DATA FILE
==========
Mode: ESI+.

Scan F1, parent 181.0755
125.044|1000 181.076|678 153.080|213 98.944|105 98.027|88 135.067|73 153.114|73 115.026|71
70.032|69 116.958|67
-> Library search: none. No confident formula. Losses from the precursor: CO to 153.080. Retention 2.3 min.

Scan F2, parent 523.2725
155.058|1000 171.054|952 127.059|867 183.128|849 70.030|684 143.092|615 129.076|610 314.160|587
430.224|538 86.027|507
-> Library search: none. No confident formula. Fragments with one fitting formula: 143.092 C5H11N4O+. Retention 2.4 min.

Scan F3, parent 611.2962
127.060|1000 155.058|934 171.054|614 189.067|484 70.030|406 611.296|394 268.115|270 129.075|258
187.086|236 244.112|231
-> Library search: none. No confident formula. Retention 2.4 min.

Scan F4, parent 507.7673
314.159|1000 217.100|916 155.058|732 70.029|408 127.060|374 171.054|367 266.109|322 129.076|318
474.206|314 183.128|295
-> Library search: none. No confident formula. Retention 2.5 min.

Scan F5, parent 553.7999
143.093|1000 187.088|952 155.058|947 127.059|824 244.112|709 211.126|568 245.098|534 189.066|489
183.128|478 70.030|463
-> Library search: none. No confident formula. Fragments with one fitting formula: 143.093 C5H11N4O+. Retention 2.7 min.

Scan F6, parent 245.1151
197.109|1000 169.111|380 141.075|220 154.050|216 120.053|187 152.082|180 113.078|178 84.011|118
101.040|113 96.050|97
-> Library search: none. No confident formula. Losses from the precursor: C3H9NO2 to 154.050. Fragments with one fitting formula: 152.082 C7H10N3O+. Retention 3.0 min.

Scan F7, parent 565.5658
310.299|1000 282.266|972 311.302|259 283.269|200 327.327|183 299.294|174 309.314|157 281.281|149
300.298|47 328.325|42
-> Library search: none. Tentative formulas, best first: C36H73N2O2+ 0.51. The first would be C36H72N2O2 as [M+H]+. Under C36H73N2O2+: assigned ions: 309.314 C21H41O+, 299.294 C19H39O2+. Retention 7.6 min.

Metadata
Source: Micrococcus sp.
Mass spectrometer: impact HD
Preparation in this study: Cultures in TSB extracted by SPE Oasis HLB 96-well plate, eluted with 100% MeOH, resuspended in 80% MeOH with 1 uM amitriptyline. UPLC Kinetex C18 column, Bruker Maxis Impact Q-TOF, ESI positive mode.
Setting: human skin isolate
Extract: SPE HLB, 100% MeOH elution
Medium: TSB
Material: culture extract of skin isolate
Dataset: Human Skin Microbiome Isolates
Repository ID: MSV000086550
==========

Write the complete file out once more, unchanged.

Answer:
Mode: ESI+.

Scan F1, parent 181.0755
125.044|1000 181.076|678 153.080|213 98.944|105 98.027|88 135.067|73 153.114|73 115.026|71
70.032|69 116.958|67
-> Library search: none. No confident formula. Losses from the precursor: CO to 153.080. Retention 2.3 min.

Scan F2, parent 523.2725
155.058|1000 171.054|952 127.059|867 183.128|849 70.030|684 143.092|615 129.076|610 314.160|587
430.224|538 86.027|507
-> Library search: none. No confident formula. Fragments with one fitting formula: 143.092 C5H11N4O+. Retention 2.4 min.

Scan F3, parent 611.2962
127.060|1000 155.058|934 171.054|614 189.067|484 70.030|406 611.296|394 268.115|270 129.075|258
187.086|236 244.112|231
-> Library search: none. No confident formula. Retention 2.4 min.

Scan F4, parent 507.7673
314.159|1000 217.100|916 155.058|732 70.029|408 127.060|374 171.054|367 266.109|322 129.076|318
474.206|314 183.128|295
-> Library search: none. No confident formula. Retention 2.5 min.

Scan F5, parent 553.7999
143.093|1000 187.088|952 155.058|947 127.059|824 244.112|709 211.126|568 245.098|534 189.066|489
183.128|478 70.030|463
-> Library search: none. No confident formula. Fragments with one fitting formula: 143.093 C5H11N4O+. Retention 2.7 min.

Scan F6, parent 245.1151
197.109|1000 169.111|380 141.075|220 154.050|216 120.053|187 152.082|180 113.078|178 84.011|118
101.040|113 96.050|97
-> Library search: none. No confident formula. Losses from the precursor: C3H9NO2 to 154.050. Fragments with one fitting formula: 152.082 C7H10N3O+. Retention 3.0 min.

Scan F7, parent 565.5658
310.299|1000 282.266|972 311.302|259 283.269|200 327.327|183 299.294|174 309.314|157 281.281|149
300.298|47 328.325|42
-> Library search: none. Tentative formulas, best first: C36H73N2O2+ 0.51. The first would be C36H72N2O2 as [M+H]+. Under C36H73N2O2+: assigned ions: 309.314 C21H41O+, 299.294 C19H39O2+. Retention 7.6 min.

Metadata
Source: Micrococcus sp.
Mass spectrometer: impact HD
Preparation in this study: Cultures in TSB extracted by SPE Oasis HLB 96-well plate, eluted with 100% MeOH, resuspended in 80% MeOH with 1 uM amitriptyline. UPLC Kinetex C18 column, Bruker Maxis Impact Q-TOF, ESI positive mode.
Setting: human skin isolate
Extract: SPE HLB, 100% MeOH elution
Medium: TSB
Material: culture extract of skin isolate
Dataset: Human Skin Microbiome Isolates
Repository ID: MSV000086550